Raise your hand if you can relate: January finds you refreshed and invigorated, and making a long list of all the ways you are going to better yourself. Eat less crap. Exercise more. Buy fewer things. Take up yoga. Be a better spouse/friend/sister. Read more books. Travel. Save money. Practice patience. Swear off social media. Volunteer. The list of things that will finally make you happy goes on. You rise each day with a new-found “Can-do” attitude. THIS, you say, is going to be my year.
But then February rolls around and you’re lucky if you managed to sneak in one trip to the gym (and that was only because it was conveniently located next to Chick-fil-A). Half-finished books are piled on your nightstand, and the only volunteering that’s happening is for happy hour with the girls. By the time March hits you’re feeling pretty bad about yourself for not following through, and sink into a kind of slump cured only by a row of Oreos. “What happened to my drive?” you think. “I was doing so well at first! What happened?”
We’ve all been there. I used to make long lists of resolutions that were going to turn me into the ultimate version of myself. I was going to conquer the world and dazzle it. And then I would achieve absolutely zero of them. I’d be great for a week, but then it was one cookie, then two, then suddenly where did the bag go?! I’d wonder what was wrong with me, why I couldn’t form better habits. What was holding me back?
In the past few years I haven’t made New Years resolutions and for some reason, the year ends up better as a result. Why is that?
I was in a yoga class this week and the instructor shared something she’s been contemplating: Resolve means to fix a problem. You are not a problem. You are not something to be fixed.
It’s an interesting concept. Maybe that’s why so many resolutions don’t stick, or why I always felt like a failure when I didn’t achieve my long list of ways to improve. The difference between listing ways we want to be better and listing ways we think we suck is subtle. But I think it could be powerful. You can want to improve without telling yourself that the current you is a total failure. So I can resolve to read more books without judgment of how much I currently read. A shift in thinking from “This is the year I’m going to fix (insert vice of your choice here)” to “I’m not something broken to be fixed” could be the difference between falling short and actual growth. Maybe giving ourselves room to be imperfect is the solution to unattainable resolutions.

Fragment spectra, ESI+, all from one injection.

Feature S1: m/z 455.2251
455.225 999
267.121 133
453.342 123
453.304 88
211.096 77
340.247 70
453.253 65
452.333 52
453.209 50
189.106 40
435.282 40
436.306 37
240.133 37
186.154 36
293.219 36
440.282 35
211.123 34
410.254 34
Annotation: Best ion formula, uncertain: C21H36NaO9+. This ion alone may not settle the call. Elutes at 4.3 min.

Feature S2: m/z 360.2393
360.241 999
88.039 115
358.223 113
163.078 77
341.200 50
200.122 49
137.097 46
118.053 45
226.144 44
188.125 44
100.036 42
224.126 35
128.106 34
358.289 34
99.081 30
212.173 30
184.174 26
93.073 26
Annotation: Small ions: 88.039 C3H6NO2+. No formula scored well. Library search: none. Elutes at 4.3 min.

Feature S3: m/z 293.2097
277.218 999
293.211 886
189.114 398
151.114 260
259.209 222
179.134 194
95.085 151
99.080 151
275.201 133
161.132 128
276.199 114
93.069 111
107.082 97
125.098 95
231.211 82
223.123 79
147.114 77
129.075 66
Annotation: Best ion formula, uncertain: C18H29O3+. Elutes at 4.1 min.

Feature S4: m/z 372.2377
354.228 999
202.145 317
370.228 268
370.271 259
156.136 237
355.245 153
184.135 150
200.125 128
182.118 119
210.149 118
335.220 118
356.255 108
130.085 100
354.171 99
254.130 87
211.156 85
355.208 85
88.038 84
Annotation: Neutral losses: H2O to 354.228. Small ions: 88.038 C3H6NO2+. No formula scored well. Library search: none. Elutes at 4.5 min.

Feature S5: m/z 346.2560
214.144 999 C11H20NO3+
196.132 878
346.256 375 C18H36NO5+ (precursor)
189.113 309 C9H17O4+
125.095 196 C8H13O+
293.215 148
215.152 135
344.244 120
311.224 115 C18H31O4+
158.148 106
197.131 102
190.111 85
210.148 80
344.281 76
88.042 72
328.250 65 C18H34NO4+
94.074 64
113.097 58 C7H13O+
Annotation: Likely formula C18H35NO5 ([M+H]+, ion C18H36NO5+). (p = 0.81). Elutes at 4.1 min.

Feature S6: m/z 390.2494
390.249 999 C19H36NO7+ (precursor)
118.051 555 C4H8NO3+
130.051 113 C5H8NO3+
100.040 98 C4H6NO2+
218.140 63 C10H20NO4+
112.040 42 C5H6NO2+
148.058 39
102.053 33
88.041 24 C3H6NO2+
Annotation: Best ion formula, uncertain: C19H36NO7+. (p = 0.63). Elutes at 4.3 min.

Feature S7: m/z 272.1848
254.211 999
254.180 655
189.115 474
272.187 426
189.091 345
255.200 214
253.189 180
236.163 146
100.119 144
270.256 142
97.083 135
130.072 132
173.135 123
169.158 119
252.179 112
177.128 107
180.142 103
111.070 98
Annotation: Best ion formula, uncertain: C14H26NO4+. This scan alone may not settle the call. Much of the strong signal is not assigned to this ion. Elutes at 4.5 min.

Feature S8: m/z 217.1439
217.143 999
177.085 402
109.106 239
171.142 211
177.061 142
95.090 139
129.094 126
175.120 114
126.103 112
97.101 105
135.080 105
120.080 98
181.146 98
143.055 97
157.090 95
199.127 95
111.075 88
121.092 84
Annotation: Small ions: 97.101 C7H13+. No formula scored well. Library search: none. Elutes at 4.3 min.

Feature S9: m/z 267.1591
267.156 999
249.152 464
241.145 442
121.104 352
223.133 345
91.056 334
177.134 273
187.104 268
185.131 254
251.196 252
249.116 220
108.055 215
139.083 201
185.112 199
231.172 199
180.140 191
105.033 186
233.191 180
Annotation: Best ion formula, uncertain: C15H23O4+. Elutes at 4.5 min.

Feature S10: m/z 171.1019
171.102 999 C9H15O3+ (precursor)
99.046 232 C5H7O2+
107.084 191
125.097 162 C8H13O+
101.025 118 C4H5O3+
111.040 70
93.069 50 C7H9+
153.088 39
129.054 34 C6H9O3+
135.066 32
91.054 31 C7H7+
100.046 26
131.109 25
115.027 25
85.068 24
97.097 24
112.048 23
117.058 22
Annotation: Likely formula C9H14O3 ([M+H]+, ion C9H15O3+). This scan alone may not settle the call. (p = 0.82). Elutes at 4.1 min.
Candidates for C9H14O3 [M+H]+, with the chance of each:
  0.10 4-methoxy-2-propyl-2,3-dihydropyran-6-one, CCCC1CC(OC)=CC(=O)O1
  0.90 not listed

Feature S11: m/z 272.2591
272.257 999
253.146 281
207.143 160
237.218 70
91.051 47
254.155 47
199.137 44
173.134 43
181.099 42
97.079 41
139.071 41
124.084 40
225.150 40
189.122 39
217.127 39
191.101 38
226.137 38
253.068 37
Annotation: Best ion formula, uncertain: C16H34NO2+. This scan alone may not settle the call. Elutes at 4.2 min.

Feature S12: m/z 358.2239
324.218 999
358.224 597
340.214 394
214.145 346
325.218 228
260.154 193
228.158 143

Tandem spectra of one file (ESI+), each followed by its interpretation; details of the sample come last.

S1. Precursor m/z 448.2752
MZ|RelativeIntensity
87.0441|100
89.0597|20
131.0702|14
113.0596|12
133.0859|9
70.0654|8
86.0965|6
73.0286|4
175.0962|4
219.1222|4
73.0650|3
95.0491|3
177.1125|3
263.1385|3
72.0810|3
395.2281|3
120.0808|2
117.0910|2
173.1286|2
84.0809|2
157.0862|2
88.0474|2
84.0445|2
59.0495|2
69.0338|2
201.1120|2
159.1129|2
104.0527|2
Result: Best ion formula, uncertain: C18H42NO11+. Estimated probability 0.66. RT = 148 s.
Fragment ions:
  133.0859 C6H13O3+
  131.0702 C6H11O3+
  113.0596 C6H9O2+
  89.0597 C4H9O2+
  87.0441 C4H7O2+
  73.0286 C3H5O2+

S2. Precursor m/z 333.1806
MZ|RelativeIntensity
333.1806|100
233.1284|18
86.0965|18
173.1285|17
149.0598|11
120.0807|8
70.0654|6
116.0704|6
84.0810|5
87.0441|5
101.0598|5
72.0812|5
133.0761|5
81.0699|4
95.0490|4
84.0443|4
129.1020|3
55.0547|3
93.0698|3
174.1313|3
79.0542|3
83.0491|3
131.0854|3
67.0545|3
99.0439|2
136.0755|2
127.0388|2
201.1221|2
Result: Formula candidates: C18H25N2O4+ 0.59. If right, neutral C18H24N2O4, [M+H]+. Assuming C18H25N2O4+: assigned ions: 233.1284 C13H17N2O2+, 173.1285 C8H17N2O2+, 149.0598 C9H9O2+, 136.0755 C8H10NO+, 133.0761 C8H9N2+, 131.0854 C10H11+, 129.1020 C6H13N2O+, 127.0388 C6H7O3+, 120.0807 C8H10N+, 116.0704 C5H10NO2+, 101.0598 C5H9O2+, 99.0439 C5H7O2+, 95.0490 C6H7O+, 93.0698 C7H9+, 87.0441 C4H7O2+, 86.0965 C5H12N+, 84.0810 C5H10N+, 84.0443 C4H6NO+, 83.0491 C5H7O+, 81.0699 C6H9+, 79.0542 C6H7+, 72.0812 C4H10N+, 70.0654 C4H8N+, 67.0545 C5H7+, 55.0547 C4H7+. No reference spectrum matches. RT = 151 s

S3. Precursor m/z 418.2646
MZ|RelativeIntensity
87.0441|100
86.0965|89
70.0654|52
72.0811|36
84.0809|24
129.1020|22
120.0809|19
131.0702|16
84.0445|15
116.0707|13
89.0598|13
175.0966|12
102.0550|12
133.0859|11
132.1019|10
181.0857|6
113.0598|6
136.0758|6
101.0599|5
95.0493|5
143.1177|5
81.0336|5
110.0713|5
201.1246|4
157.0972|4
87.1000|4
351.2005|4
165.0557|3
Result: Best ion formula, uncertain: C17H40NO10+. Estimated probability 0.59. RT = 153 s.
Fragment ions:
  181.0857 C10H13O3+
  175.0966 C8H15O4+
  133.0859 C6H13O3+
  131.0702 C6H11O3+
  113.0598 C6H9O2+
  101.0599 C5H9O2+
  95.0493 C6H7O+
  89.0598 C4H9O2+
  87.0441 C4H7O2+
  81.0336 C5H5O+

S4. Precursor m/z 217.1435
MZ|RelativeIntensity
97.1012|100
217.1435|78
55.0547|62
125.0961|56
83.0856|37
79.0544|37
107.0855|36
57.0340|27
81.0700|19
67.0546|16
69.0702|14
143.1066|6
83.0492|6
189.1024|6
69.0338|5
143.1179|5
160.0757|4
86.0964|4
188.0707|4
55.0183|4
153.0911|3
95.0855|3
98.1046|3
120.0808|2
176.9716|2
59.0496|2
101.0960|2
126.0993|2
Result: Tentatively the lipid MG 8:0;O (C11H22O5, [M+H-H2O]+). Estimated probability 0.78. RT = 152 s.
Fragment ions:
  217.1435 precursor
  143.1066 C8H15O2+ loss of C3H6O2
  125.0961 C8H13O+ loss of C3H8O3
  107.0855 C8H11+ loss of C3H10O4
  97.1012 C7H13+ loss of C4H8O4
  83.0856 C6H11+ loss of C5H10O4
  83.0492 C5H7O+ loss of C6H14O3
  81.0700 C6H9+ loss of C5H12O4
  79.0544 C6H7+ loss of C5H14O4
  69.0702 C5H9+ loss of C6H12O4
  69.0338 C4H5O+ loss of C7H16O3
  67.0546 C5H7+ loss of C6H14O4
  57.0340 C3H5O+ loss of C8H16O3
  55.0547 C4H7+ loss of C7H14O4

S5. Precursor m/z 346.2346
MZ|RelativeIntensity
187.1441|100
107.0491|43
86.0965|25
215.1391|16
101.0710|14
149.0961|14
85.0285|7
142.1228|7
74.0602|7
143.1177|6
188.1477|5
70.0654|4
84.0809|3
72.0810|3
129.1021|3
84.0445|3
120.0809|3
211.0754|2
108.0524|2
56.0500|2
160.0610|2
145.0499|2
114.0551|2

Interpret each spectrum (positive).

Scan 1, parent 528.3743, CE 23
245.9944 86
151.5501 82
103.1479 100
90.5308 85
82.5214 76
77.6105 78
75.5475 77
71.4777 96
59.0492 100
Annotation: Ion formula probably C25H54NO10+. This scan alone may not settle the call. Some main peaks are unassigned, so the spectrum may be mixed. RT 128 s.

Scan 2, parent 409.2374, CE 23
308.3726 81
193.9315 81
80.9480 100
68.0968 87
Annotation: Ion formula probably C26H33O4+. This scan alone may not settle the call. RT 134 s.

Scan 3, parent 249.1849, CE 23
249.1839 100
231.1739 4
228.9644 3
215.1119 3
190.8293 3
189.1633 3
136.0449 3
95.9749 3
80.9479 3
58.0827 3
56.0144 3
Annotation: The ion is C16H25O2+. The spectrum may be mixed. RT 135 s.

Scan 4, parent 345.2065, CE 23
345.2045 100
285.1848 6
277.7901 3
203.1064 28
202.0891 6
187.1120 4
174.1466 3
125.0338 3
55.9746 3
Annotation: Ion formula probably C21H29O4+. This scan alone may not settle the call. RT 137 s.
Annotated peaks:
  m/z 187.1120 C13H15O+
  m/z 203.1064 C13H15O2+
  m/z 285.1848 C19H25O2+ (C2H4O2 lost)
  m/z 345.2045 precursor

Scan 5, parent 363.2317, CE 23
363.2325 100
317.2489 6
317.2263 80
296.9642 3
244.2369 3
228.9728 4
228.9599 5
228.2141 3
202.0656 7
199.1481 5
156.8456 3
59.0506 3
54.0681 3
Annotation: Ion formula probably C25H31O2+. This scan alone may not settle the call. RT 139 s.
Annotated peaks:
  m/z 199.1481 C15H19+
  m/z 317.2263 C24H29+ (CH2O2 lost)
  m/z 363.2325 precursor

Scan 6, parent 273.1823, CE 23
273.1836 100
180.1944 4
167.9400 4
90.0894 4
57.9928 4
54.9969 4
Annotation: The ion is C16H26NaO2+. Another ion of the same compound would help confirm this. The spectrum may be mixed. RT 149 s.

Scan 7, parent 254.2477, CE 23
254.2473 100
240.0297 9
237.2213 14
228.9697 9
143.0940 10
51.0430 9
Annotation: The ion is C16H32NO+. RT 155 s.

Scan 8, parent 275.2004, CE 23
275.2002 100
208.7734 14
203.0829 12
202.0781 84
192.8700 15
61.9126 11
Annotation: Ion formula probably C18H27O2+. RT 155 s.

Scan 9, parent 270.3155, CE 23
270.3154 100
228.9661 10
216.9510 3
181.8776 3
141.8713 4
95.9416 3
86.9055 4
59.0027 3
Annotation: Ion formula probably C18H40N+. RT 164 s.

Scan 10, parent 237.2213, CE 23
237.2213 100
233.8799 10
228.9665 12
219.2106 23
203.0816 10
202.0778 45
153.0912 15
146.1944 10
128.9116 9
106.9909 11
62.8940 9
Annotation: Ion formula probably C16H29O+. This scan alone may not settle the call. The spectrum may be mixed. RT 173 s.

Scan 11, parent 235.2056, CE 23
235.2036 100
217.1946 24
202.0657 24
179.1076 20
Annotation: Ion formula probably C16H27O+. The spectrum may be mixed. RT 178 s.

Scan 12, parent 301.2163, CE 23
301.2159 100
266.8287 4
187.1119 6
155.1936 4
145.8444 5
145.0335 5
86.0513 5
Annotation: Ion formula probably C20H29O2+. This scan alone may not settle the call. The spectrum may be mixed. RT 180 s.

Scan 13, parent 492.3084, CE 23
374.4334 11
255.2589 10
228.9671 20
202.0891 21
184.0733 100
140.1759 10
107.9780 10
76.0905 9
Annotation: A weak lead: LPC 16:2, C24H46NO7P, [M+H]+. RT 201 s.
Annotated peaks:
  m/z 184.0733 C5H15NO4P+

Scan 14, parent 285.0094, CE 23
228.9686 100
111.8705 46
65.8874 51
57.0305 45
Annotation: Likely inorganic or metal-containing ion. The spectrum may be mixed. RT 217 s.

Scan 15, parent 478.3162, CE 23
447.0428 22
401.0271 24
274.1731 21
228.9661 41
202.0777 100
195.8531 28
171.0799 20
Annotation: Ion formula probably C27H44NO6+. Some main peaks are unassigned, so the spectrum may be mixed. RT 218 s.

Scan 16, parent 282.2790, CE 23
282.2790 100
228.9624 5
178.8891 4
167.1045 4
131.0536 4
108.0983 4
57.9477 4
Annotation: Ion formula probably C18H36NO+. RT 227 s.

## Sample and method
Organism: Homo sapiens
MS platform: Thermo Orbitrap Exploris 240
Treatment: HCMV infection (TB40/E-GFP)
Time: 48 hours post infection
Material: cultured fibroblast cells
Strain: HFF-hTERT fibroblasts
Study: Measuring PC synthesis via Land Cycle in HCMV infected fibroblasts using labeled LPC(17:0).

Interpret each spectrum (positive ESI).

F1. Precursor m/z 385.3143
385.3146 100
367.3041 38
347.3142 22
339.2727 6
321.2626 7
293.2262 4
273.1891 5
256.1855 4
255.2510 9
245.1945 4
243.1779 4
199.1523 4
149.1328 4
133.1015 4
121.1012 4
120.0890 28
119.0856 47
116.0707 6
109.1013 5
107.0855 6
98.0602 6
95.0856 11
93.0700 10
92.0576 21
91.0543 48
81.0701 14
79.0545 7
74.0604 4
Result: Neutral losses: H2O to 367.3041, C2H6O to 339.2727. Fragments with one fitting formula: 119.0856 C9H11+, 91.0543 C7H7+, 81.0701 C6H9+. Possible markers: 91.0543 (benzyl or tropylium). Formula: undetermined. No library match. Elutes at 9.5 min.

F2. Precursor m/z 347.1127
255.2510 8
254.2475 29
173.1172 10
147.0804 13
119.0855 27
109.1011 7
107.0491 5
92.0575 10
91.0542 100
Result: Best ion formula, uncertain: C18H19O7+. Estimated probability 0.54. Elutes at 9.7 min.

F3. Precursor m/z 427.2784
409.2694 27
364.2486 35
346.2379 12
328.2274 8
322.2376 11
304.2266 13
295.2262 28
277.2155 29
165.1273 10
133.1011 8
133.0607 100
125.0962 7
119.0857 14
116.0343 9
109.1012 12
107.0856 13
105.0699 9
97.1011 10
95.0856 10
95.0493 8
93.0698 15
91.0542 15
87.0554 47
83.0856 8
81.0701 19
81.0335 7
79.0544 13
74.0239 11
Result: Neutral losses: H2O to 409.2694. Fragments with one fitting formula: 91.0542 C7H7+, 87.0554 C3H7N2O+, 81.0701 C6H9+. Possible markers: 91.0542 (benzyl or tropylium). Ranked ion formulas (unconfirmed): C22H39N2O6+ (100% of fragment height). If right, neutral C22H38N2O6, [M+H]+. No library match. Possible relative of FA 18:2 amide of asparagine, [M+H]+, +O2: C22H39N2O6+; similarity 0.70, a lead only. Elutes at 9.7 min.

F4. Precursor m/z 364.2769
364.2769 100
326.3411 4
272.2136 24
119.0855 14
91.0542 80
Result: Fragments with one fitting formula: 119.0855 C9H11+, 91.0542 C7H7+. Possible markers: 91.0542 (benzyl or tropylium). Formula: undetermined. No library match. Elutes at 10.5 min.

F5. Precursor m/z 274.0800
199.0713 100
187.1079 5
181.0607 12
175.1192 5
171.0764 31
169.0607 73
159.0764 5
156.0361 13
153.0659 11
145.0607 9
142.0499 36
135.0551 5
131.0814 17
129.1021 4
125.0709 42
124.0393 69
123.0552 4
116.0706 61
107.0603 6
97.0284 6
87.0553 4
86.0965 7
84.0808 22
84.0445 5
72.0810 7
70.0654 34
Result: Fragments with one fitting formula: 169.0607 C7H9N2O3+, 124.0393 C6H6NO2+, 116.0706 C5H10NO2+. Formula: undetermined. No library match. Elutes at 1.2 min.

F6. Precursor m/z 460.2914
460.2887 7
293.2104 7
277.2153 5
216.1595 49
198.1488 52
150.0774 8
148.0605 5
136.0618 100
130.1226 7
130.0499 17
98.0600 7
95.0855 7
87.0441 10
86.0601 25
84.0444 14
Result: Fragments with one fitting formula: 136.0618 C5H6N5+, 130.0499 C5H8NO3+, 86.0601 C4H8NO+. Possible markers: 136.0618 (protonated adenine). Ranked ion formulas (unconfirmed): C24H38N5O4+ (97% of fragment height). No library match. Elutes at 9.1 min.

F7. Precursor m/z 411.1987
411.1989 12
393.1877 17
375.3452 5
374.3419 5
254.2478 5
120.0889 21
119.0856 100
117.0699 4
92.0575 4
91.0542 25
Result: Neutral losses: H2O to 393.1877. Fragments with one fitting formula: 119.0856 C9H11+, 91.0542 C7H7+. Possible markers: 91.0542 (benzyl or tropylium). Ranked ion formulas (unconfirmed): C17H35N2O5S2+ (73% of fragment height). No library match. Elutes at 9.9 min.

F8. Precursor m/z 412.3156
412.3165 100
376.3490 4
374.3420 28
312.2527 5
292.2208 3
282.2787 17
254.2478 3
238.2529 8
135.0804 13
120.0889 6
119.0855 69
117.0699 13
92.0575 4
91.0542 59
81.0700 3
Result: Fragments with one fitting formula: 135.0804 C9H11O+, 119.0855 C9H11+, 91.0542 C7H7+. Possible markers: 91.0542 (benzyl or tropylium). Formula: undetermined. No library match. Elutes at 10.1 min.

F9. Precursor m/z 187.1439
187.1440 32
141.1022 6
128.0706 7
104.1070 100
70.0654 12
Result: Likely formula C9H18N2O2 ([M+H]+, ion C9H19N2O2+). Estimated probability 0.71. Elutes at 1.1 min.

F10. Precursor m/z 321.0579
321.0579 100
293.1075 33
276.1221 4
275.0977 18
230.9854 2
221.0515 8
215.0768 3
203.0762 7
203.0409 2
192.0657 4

So this year there will be no laundry list of my faults. No picking myself apart. No telling myself that in order to be happy I have to be different. No, instead I will pause to appreciate everything I have and everything I am, and make space to grow. I will cultivate compassion for myself. Because boy oh boy do I beat myself up all. the. time. And where is the growth in that?
What do you think? Will you take some time for a little self love? Maybe let go of the things you think you need to achieve in order to be a better person? Because guess what – you already are worthy. You are not broken. You are strong. And you’ll only get better from here.